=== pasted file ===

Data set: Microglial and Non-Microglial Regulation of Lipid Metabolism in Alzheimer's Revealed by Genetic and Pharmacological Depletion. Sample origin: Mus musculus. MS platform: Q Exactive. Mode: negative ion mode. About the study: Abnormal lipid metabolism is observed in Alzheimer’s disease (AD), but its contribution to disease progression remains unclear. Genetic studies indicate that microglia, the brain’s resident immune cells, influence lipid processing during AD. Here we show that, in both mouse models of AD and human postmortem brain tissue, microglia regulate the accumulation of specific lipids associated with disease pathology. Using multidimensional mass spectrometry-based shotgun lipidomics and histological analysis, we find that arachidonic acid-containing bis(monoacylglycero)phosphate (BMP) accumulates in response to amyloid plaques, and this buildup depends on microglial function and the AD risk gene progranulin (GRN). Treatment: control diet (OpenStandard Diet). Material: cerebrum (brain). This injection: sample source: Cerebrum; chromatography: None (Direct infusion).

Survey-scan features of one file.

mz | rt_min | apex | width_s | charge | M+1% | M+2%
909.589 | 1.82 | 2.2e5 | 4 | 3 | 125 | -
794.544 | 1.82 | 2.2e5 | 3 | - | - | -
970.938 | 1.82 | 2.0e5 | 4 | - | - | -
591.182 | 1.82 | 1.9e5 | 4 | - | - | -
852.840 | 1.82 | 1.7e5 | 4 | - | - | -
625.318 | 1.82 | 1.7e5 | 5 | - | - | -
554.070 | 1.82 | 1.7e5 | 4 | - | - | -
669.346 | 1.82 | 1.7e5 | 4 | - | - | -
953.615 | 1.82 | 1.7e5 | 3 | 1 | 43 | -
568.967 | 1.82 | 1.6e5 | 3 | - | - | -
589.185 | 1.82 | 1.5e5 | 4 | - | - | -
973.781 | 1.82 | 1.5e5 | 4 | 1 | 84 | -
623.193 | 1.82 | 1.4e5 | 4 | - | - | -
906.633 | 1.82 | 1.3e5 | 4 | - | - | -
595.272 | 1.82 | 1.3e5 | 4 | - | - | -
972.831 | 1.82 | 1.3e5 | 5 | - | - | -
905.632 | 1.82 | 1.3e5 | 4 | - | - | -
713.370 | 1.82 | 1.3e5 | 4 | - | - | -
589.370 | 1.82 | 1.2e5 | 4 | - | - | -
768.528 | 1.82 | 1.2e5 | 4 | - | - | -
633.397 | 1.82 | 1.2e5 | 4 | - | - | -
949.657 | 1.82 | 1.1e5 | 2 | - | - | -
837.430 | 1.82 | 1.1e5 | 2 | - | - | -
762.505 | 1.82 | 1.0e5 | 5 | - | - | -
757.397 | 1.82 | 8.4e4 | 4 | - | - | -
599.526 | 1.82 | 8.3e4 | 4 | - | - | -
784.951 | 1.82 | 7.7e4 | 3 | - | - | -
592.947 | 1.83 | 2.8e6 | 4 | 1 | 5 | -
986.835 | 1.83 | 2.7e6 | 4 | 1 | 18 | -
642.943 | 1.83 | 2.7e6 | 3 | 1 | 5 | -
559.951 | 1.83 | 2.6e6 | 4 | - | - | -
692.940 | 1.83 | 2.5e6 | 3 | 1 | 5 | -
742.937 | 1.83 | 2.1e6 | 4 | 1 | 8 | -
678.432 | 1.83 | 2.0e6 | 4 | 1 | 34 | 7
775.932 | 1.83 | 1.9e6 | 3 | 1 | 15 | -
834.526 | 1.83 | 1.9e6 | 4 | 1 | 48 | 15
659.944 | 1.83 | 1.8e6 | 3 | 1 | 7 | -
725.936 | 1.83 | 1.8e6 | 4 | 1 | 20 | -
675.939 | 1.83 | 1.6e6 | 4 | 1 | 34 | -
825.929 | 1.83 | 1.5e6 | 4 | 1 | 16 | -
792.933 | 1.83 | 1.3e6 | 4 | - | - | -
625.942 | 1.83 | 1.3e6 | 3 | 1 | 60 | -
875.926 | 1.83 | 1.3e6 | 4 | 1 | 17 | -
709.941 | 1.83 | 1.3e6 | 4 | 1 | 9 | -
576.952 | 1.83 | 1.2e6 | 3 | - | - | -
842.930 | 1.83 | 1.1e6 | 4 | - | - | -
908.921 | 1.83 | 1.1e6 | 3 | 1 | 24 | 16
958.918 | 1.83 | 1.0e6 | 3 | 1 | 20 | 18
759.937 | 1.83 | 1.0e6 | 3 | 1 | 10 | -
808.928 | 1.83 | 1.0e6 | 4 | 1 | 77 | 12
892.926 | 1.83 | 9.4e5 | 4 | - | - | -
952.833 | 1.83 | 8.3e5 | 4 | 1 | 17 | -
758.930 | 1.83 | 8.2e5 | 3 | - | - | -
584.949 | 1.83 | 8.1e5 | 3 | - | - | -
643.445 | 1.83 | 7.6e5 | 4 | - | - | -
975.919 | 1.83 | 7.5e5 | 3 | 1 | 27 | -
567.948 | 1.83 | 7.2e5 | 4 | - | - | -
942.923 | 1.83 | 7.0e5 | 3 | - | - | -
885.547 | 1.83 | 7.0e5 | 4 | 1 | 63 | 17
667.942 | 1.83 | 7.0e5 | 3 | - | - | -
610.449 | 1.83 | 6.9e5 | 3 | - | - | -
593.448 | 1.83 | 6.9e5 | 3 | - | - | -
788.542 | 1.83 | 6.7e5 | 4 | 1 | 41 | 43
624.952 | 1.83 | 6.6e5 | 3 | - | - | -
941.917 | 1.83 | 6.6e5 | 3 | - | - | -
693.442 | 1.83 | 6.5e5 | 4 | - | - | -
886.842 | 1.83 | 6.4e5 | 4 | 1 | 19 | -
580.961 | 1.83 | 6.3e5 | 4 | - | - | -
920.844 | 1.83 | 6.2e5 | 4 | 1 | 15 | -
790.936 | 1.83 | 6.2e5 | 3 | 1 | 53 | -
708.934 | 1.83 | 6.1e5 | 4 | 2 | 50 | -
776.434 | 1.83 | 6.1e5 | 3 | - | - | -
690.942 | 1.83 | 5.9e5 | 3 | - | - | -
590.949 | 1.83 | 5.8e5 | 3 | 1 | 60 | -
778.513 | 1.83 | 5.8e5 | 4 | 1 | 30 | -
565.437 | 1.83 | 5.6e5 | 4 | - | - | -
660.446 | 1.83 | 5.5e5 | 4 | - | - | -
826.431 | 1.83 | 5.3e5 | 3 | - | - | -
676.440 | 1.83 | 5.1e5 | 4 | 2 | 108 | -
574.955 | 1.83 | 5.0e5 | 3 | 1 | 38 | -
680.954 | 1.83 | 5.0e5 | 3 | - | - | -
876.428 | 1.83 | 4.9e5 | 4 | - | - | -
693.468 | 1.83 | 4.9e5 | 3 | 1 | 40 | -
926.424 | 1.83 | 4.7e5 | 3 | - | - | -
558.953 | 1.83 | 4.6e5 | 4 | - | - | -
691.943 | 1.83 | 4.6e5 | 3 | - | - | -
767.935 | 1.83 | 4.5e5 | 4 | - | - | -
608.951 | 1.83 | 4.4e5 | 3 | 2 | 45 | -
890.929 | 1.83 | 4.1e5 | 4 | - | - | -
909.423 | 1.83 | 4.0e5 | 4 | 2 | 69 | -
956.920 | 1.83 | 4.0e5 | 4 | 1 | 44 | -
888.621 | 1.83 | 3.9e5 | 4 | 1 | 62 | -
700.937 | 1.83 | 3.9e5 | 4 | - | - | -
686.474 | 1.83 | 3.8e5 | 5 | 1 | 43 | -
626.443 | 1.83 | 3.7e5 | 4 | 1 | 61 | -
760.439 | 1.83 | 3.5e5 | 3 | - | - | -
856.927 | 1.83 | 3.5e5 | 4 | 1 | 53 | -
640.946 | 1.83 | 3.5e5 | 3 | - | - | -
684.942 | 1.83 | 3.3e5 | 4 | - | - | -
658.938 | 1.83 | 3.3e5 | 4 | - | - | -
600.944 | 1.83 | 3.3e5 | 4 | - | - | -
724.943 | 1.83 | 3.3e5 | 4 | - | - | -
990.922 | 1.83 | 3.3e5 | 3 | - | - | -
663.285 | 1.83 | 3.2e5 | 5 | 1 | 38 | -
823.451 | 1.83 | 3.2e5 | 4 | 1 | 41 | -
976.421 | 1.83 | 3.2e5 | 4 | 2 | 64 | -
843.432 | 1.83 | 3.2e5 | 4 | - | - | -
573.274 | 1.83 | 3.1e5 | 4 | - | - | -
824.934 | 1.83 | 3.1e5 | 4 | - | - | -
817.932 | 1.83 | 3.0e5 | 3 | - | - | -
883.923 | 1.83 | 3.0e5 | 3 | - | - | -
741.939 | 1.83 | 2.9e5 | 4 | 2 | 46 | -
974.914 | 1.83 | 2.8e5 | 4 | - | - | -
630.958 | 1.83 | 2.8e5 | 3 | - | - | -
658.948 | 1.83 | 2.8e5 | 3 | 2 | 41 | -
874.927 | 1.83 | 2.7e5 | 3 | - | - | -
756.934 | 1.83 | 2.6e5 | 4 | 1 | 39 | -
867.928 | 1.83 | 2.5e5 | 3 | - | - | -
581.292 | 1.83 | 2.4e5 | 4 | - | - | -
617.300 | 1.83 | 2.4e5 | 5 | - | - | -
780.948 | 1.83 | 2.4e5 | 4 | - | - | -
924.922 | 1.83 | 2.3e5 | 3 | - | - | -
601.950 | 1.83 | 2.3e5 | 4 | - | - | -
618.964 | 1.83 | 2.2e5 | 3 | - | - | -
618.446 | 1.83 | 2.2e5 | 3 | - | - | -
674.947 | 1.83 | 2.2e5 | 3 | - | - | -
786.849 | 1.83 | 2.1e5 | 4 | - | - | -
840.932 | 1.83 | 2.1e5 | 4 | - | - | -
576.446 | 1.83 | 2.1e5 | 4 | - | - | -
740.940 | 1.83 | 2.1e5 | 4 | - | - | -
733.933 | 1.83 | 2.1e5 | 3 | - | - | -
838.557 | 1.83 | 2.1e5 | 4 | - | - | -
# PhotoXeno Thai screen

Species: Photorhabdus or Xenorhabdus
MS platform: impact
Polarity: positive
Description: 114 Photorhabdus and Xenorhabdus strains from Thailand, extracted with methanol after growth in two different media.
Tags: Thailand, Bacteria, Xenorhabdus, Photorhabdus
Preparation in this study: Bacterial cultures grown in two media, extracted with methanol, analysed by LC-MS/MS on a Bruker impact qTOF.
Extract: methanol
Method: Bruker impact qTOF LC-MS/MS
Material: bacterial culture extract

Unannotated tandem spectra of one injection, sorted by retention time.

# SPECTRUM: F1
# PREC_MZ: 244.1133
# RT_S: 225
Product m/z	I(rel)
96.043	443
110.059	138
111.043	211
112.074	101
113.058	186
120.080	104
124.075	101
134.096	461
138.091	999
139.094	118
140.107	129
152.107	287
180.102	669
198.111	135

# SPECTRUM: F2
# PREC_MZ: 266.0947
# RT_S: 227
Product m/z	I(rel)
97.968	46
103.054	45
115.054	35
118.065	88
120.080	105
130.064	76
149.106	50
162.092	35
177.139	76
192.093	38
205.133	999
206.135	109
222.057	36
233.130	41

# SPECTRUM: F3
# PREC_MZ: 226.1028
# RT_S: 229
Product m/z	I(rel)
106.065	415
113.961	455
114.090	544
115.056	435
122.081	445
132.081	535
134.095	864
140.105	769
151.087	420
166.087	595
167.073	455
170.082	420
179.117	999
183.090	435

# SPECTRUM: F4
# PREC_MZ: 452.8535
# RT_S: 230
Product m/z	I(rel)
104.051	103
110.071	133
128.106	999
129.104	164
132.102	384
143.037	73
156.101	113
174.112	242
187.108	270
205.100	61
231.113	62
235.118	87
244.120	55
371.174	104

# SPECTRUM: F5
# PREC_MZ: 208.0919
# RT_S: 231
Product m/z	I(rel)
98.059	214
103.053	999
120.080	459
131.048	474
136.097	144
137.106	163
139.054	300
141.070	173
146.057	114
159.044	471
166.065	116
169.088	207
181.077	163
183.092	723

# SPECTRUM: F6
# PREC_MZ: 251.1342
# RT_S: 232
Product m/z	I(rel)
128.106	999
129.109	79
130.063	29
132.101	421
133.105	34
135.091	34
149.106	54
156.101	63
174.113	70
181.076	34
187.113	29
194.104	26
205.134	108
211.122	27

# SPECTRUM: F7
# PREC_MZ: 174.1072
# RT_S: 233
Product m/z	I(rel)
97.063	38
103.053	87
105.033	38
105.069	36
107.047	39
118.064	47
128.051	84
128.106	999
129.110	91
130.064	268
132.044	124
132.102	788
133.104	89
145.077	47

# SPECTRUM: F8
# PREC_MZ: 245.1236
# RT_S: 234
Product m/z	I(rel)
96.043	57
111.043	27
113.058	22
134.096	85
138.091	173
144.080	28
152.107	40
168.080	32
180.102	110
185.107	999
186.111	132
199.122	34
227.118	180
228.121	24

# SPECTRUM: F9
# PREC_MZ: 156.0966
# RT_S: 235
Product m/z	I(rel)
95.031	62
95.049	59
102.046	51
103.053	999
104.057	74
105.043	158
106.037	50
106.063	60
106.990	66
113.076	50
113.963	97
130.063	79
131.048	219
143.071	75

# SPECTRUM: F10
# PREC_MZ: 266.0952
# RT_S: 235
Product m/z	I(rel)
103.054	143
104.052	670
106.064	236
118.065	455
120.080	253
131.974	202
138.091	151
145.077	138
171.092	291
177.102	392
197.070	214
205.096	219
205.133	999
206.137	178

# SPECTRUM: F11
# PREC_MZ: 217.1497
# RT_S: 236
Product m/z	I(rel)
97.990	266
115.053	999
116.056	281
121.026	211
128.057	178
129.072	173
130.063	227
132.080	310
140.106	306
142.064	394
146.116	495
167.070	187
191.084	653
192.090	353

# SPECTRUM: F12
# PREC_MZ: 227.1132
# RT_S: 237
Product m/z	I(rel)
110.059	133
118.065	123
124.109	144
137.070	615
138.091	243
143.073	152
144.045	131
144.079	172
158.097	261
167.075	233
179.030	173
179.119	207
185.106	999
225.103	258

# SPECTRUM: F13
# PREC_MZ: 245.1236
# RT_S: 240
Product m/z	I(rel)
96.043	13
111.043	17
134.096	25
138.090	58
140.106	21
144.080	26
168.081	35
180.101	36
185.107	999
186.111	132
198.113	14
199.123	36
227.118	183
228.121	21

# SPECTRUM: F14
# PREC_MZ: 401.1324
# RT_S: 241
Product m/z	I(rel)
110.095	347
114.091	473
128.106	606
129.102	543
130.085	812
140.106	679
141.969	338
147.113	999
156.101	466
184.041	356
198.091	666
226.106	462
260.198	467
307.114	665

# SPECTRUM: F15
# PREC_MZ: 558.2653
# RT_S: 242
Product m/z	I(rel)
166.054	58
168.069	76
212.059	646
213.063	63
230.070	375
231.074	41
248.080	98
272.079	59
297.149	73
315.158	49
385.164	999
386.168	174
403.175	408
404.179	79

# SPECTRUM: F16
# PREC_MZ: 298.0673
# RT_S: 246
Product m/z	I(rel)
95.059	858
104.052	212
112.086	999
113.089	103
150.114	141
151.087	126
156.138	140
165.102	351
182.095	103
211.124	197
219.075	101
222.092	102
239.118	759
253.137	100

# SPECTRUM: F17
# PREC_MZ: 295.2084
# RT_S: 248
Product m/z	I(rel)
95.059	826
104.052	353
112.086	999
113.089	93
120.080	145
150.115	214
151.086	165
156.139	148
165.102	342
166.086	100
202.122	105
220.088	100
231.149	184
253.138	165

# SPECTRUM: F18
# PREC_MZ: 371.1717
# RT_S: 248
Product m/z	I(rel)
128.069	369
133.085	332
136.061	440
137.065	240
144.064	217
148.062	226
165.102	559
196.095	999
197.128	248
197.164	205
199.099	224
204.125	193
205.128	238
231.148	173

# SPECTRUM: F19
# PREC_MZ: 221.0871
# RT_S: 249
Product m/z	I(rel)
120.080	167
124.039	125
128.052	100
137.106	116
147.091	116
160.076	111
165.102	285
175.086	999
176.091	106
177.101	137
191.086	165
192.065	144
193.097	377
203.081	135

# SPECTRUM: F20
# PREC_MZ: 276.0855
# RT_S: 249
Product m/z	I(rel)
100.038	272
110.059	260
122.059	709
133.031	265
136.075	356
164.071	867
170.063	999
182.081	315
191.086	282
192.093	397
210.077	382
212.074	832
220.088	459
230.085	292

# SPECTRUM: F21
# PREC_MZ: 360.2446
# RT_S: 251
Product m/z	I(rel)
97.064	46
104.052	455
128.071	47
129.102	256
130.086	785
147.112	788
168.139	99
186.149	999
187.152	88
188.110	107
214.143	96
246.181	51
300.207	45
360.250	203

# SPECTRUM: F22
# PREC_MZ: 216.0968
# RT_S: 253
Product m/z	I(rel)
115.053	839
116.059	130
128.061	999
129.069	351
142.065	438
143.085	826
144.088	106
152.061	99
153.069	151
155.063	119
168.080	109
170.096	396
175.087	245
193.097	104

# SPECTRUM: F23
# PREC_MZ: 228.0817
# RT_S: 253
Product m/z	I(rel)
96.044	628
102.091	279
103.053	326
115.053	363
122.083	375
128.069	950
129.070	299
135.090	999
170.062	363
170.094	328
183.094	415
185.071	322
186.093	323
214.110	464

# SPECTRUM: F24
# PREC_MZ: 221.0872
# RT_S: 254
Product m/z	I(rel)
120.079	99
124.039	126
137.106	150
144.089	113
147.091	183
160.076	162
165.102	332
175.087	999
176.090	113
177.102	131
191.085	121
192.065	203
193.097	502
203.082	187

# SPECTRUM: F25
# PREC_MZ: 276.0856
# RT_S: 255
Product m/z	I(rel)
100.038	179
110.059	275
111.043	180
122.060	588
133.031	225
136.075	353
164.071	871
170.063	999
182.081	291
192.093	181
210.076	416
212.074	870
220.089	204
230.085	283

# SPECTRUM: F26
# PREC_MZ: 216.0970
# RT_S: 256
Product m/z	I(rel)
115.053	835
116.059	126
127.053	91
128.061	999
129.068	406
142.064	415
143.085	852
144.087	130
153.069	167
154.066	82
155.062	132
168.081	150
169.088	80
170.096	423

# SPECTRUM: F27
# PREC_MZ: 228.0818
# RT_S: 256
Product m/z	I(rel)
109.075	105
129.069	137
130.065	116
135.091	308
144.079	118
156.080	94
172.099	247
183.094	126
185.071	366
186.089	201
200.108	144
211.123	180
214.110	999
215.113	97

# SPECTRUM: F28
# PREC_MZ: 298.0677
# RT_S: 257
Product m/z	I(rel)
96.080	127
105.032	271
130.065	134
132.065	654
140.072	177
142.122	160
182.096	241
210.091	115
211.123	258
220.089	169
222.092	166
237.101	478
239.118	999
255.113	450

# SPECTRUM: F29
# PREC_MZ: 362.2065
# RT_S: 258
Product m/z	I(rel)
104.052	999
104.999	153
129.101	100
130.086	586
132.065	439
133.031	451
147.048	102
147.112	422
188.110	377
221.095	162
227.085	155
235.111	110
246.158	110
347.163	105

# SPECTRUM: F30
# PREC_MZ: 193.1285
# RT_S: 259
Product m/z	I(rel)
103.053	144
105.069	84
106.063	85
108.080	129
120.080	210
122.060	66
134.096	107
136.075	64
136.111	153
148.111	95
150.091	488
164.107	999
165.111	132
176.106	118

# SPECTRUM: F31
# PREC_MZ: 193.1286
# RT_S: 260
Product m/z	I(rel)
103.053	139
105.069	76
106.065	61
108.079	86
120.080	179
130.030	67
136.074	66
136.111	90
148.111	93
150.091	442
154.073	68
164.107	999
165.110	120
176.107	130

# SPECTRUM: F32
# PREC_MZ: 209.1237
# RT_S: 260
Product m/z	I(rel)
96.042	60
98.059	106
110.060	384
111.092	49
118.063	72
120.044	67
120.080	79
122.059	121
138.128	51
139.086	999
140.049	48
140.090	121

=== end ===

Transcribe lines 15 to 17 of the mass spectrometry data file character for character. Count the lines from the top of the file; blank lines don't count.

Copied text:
973.781 | 1.82 | 1.5e5 | 4 | 1 | 84 | -
623.193 | 1.82 | 1.4e5 | 4 | - | - | -
906.633 | 1.82 | 1.3e5 | 4 | - | - | -